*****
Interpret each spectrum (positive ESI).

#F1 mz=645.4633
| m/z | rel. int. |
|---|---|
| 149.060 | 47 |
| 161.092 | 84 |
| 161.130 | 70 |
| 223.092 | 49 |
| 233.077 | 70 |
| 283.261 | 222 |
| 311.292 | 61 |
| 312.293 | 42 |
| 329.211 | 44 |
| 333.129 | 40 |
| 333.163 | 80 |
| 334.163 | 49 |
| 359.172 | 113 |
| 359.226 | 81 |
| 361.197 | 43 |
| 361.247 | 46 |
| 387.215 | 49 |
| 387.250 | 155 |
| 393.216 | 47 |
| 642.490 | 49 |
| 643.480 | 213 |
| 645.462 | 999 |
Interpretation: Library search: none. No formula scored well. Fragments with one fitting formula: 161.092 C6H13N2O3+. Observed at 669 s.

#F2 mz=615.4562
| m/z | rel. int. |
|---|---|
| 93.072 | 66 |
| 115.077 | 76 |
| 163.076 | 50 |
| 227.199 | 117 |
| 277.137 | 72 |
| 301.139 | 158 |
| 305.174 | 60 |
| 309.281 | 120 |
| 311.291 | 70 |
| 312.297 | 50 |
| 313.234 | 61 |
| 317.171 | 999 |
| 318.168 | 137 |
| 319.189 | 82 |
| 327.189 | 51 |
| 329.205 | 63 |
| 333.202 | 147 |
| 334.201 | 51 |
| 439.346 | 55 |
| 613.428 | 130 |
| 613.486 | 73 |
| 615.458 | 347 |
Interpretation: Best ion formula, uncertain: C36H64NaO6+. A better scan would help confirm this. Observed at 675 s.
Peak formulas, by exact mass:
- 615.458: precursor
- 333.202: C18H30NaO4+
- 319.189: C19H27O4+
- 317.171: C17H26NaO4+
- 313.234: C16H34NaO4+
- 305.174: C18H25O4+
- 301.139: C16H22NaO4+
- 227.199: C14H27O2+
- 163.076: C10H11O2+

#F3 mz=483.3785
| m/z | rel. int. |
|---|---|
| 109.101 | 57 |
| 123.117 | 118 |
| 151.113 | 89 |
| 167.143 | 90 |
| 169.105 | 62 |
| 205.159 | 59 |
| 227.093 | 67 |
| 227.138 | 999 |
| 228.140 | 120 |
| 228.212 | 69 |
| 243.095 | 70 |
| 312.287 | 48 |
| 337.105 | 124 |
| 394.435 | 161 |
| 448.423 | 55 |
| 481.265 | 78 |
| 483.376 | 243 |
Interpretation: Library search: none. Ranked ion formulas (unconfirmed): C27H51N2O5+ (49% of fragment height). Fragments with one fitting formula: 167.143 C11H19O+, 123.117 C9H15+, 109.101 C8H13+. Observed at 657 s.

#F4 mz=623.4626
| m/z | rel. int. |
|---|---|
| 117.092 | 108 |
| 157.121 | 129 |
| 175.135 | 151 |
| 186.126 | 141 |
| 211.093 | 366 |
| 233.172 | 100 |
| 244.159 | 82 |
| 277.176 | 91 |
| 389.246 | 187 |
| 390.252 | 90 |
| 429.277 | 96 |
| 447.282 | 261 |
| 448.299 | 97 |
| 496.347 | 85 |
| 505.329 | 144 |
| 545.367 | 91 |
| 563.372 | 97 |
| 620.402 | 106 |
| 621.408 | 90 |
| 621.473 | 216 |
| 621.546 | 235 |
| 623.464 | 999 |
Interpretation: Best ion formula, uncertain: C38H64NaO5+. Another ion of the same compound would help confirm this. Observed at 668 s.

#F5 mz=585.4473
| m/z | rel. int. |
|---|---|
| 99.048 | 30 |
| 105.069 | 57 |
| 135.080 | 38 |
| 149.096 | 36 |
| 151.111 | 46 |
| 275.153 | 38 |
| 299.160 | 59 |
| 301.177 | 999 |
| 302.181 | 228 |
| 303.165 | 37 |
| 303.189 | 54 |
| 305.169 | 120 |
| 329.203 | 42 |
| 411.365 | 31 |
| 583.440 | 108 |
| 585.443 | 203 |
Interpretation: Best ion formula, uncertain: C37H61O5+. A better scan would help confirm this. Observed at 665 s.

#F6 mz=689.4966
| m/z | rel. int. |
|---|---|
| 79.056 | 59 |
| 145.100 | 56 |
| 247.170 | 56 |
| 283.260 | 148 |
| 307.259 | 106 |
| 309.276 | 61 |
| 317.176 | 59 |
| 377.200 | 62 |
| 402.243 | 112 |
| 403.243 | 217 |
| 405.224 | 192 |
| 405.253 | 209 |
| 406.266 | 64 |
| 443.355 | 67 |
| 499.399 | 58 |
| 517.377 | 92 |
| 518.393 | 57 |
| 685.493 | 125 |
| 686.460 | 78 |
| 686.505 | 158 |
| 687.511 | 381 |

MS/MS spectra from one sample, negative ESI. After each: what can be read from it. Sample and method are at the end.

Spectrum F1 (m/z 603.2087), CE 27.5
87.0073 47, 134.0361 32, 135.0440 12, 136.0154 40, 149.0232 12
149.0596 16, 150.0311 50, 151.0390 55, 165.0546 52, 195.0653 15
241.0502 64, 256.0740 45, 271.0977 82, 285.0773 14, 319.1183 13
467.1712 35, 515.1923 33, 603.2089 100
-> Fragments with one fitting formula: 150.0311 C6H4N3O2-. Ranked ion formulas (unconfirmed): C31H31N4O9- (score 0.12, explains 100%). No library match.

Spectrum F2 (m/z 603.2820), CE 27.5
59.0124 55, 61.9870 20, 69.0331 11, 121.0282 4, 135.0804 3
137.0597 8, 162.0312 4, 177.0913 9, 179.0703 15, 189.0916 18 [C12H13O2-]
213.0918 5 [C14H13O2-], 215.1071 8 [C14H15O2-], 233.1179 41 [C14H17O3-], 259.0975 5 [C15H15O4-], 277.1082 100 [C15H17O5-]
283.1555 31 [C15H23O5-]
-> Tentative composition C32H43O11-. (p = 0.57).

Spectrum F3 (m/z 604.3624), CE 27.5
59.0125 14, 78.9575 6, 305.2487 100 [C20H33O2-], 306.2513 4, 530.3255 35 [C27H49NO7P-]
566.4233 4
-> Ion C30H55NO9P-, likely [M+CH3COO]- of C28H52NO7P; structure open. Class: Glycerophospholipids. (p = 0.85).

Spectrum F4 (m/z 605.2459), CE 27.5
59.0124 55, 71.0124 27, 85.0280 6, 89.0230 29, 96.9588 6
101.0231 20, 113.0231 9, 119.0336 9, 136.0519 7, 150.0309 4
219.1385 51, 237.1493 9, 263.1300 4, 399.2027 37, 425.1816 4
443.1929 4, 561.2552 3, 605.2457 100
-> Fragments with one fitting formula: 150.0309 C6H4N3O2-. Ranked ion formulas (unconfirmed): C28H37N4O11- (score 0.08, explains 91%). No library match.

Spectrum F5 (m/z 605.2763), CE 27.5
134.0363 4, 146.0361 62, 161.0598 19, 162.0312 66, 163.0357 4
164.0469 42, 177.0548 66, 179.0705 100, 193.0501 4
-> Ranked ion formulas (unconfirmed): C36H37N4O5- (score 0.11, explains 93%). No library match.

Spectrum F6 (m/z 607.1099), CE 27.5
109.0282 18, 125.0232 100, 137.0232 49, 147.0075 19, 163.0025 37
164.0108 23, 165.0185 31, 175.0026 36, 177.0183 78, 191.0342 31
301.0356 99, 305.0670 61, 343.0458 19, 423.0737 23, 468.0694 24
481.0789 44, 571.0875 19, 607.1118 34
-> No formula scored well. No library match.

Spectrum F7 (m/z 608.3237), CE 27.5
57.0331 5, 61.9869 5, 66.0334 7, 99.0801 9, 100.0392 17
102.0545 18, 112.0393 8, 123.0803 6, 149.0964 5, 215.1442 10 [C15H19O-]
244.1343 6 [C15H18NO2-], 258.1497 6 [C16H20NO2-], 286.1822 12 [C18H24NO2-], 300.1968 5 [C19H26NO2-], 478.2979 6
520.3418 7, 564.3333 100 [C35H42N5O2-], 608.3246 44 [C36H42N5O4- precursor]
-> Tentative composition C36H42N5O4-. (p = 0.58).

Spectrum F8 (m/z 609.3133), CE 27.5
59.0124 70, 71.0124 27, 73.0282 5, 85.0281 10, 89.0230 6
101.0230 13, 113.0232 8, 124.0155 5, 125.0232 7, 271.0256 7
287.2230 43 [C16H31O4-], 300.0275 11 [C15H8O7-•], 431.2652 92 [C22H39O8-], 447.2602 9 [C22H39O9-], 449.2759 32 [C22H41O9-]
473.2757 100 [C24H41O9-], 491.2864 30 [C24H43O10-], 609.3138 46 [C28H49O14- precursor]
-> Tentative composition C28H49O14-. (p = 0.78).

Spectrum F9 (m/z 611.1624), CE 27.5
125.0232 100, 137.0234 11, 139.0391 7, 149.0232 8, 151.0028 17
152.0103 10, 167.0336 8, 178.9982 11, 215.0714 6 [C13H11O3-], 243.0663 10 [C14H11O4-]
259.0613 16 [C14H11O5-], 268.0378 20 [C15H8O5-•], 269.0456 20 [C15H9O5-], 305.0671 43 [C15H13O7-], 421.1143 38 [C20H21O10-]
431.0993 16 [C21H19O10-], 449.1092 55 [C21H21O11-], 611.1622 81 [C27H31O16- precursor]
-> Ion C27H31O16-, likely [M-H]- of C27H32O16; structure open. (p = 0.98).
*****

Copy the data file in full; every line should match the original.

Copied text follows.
Interpret each spectrum (positive ESI).

#F1 mz=645.4633
| m/z | rel. int. |
|---|---|
| 149.060 | 47 |
| 161.092 | 84 |
| 161.130 | 70 |
| 223.092 | 49 |
| 233.077 | 70 |
| 283.261 | 222 |
| 311.292 | 61 |
| 312.293 | 42 |
| 329.211 | 44 |
| 333.129 | 40 |
| 333.163 | 80 |
| 334.163 | 49 |
| 359.172 | 113 |
| 359.226 | 81 |
| 361.197 | 43 |
| 361.247 | 46 |
| 387.215 | 49 |
| 387.250 | 155 |
| 393.216 | 47 |
| 642.490 | 49 |
| 643.480 | 213 |
| 645.462 | 999 |
Interpretation: Library search: none. No formula scored well. Fragments with one fitting formula: 161.092 C6H13N2O3+. Observed at 669 s.

#F2 mz=615.4562
| m/z | rel. int. |
|---|---|
| 93.072 | 66 |
| 115.077 | 76 |
| 163.076 | 50 |
| 227.199 | 117 |
| 277.137 | 72 |
| 301.139 | 158 |
| 305.174 | 60 |
| 309.281 | 120 |
| 311.291 | 70 |
| 312.297 | 50 |
| 313.234 | 61 |
| 317.171 | 999 |
| 318.168 | 137 |
| 319.189 | 82 |
| 327.189 | 51 |
| 329.205 | 63 |
| 333.202 | 147 |
| 334.201 | 51 |
| 439.346 | 55 |
| 613.428 | 130 |
| 613.486 | 73 |
| 615.458 | 347 |
Interpretation: Best ion formula, uncertain: C36H64NaO6+. A better scan would help confirm this. Observed at 675 s.
Peak formulas, by exact mass:
- 615.458: precursor
- 333.202: C18H30NaO4+
- 319.189: C19H27O4+
- 317.171: C17H26NaO4+
- 313.234: C16H34NaO4+
- 305.174: C18H25O4+
- 301.139: C16H22NaO4+
- 227.199: C14H27O2+
- 163.076: C10H11O2+

#F3 mz=483.3785
| m/z | rel. int. |
|---|---|
| 109.101 | 57 |
| 123.117 | 118 |
| 151.113 | 89 |
| 167.143 | 90 |
| 169.105 | 62 |
| 205.159 | 59 |
| 227.093 | 67 |
| 227.138 | 999 |
| 228.140 | 120 |
| 228.212 | 69 |
| 243.095 | 70 |
| 312.287 | 48 |
| 337.105 | 124 |
| 394.435 | 161 |
| 448.423 | 55 |
| 481.265 | 78 |
| 483.376 | 243 |
Interpretation: Library search: none. Ranked ion formulas (unconfirmed): C27H51N2O5+ (49% of fragment height). Fragments with one fitting formula: 167.143 C11H19O+, 123.117 C9H15+, 109.101 C8H13+. Observed at 657 s.

#F4 mz=623.4626
| m/z | rel. int. |
|---|---|
| 117.092 | 108 |
| 157.121 | 129 |
| 175.135 | 151 |
| 186.126 | 141 |
| 211.093 | 366 |
| 233.172 | 100 |
| 244.159 | 82 |
| 277.176 | 91 |
| 389.246 | 187 |
| 390.252 | 90 |
| 429.277 | 96 |
| 447.282 | 261 |
| 448.299 | 97 |
| 496.347 | 85 |
| 505.329 | 144 |
| 545.367 | 91 |
| 563.372 | 97 |
| 620.402 | 106 |
| 621.408 | 90 |
| 621.473 | 216 |
| 621.546 | 235 |
| 623.464 | 999 |
Interpretation: Best ion formula, uncertain: C38H64NaO5+. Another ion of the same compound would help confirm this. Observed at 668 s.

#F5 mz=585.4473
| m/z | rel. int. |
|---|---|
| 99.048 | 30 |
| 105.069 | 57 |
| 135.080 | 38 |
| 149.096 | 36 |
| 151.111 | 46 |
| 275.153 | 38 |
| 299.160 | 59 |
| 301.177 | 999 |
| 302.181 | 228 |
| 303.165 | 37 |
| 303.189 | 54 |
| 305.169 | 120 |
| 329.203 | 42 |
| 411.365 | 31 |
| 583.440 | 108 |
| 585.443 | 203 |
Interpretation: Best ion formula, uncertain: C37H61O5+. A better scan would help confirm this. Observed at 665 s.

#F6 mz=689.4966
| m/z | rel. int. |
|---|---|
| 79.056 | 59 |
| 145.100 | 56 |
| 247.170 | 56 |
| 283.260 | 148 |
| 307.259 | 106 |
| 309.276 | 61 |
| 317.176 | 59 |
| 377.200 | 62 |
| 402.243 | 112 |
| 403.243 | 217 |
| 405.224 | 192 |
| 405.253 | 209 |
| 406.266 | 64 |
| 443.355 | 67 |
| 499.399 | 58 |
| 517.377 | 92 |
| 518.393 | 57 |
| 685.493 | 125 |
| 686.460 | 78 |
| 686.505 | 158 |
| 687.511 | 381 |

MS/MS spectra from one sample, negative ESI. After each: what can be read from it. Sample and method are at the end.

Spectrum F1 (m/z 603.2087), CE 27.5
87.0073 47, 134.0361 32, 135.0440 12, 136.0154 40, 149.0232 12
149.0596 16, 150.0311 50, 151.0390 55, 165.0546 52, 195.0653 15
241.0502 64, 256.0740 45, 271.0977 82, 285.0773 14, 319.1183 13
467.1712 35, 515.1923 33, 603.2089 100
-> Fragments with one fitting formula: 150.0311 C6H4N3O2-. Ranked ion formulas (unconfirmed): C31H31N4O9- (score 0.12, explains 100%). No library match.

Spectrum F2 (m/z 603.2820), CE 27.5
59.0124 55, 61.9870 20, 69.0331 11, 121.0282 4, 135.0804 3
137.0597 8, 162.0312 4, 177.0913 9, 179.0703 15, 189.0916 18 [C12H13O2-]
213.0918 5 [C14H13O2-], 215.1071 8 [C14H15O2-], 233.1179 41 [C14H17O3-], 259.0975 5 [C15H15O4-], 277.1082 100 [C15H17O5-]
283.1555 31 [C15H23O5-]
-> Tentative composition C32H43O11-. (p = 0.57).

Spectrum F3 (m/z 604.3624), CE 27.5
59.0125 14, 78.9575 6, 305.2487 100 [C20H33O2-], 306.2513 4, 530.3255 35 [C27H49NO7P-]
566.4233 4
-> Ion C30H55NO9P-, likely [M+CH3COO]- of C28H52NO7P; structure open. Class: Glycerophospholipids. (p = 0.85).

Spectrum F4 (m/z 605.2459), CE 27.5
59.0124 55, 71.0124 27, 85.0280 6, 89.0230 29, 96.9588 6
101.0231 20, 113.0231 9, 119.0336 9, 136.0519 7, 150.0309 4
219.1385 51, 237.1493 9, 263.1300 4, 399.2027 37, 425.1816 4
443.1929 4, 561.2552 3, 605.2457 100
-> Fragments with one fitting formula: 150.0309 C6H4N3O2-. Ranked ion formulas (unconfirmed): C28H37N4O11- (score 0.08, explains 91%). No library match.

Spectrum F5 (m/z 605.2763), CE 27.5
134.0363 4, 146.0361 62, 161.0598 19, 162.0312 66, 163.0357 4
164.0469 42, 177.0548 66, 179.0705 100, 193.0501 4
-> Ranked ion formulas (unconfirmed): C36H37N4O5- (score 0.11, explains 93%). No library match.

Spectrum F6 (m/z 607.1099), CE 27.5
109.0282 18, 125.0232 100, 137.0232 49, 147.0075 19, 163.0025 37
164.0108 23, 165.0185 31, 175.0026 36, 177.0183 78, 191.0342 31
301.0356 99, 305.0670 61, 343.0458 19, 423.0737 23, 468.0694 24
481.0789 44, 571.0875 19, 607.1118 34
-> No formula scored well. No library match.

Spectrum F7 (m/z 608.3237), CE 27.5
57.0331 5, 61.9869 5, 66.0334 7, 99.0801 9, 100.0392 17
102.0545 18, 112.0393 8, 123.0803 6, 149.0964 5, 215.1442 10 [C15H19O-]
244.1343 6 [C15H18NO2-], 258.1497 6 [C16H20NO2-], 286.1822 12 [C18H24NO2-], 300.1968 5 [C19H26NO2-], 478.2979 6
520.3418 7, 564.3333 100 [C35H42N5O2-], 608.3246 44 [C36H42N5O4- precursor]
-> Tentative composition C36H42N5O4-. (p = 0.58).

Spectrum F8 (m/z 609.3133), CE 27.5
59.0124 70, 71.0124 27, 73.0282 5, 85.0281 10, 89.0230 6
101.0230 13, 113.0232 8, 124.0155 5, 125.0232 7, 271.0256 7
287.2230 43 [C16H31O4-], 300.0275 11 [C15H8O7-•], 431.2652 92 [C22H39O8-], 447.2602 9 [C22H39O9-], 449.2759 32 [C22H41O9-]
473.2757 100 [C24H41O9-], 491.2864 30 [C24H43O10-], 609.3138 46 [C28H49O14- precursor]
-> Tentative composition C28H49O14-. (p = 0.78).

Spectrum F9 (m/z 611.1624), CE 27.5
125.0232 100, 137.0234 11, 139.0391 7, 149.0232 8, 151.0028 17
152.0103 10, 167.0336 8, 178.9982 11, 215.0714 6 [C13H11O3-], 243.0663 10 [C14H11O4-]
259.0613 16 [C14H11O5-], 268.0378 20 [C15H8O5-•], 269.0456 20 [C15H9O5-], 305.0671 43 [C15H13O7-], 421.1143 38 [C20H21O10-]
431.0993 16 [C21H19O10-], 449.1092 55 [C21H21O11-], 611.1622 81 [C27H31O16- precursor]
-> Ion C27H31O16-, likely [M-H]- of C27H32O16; structure open. (p = 0.98).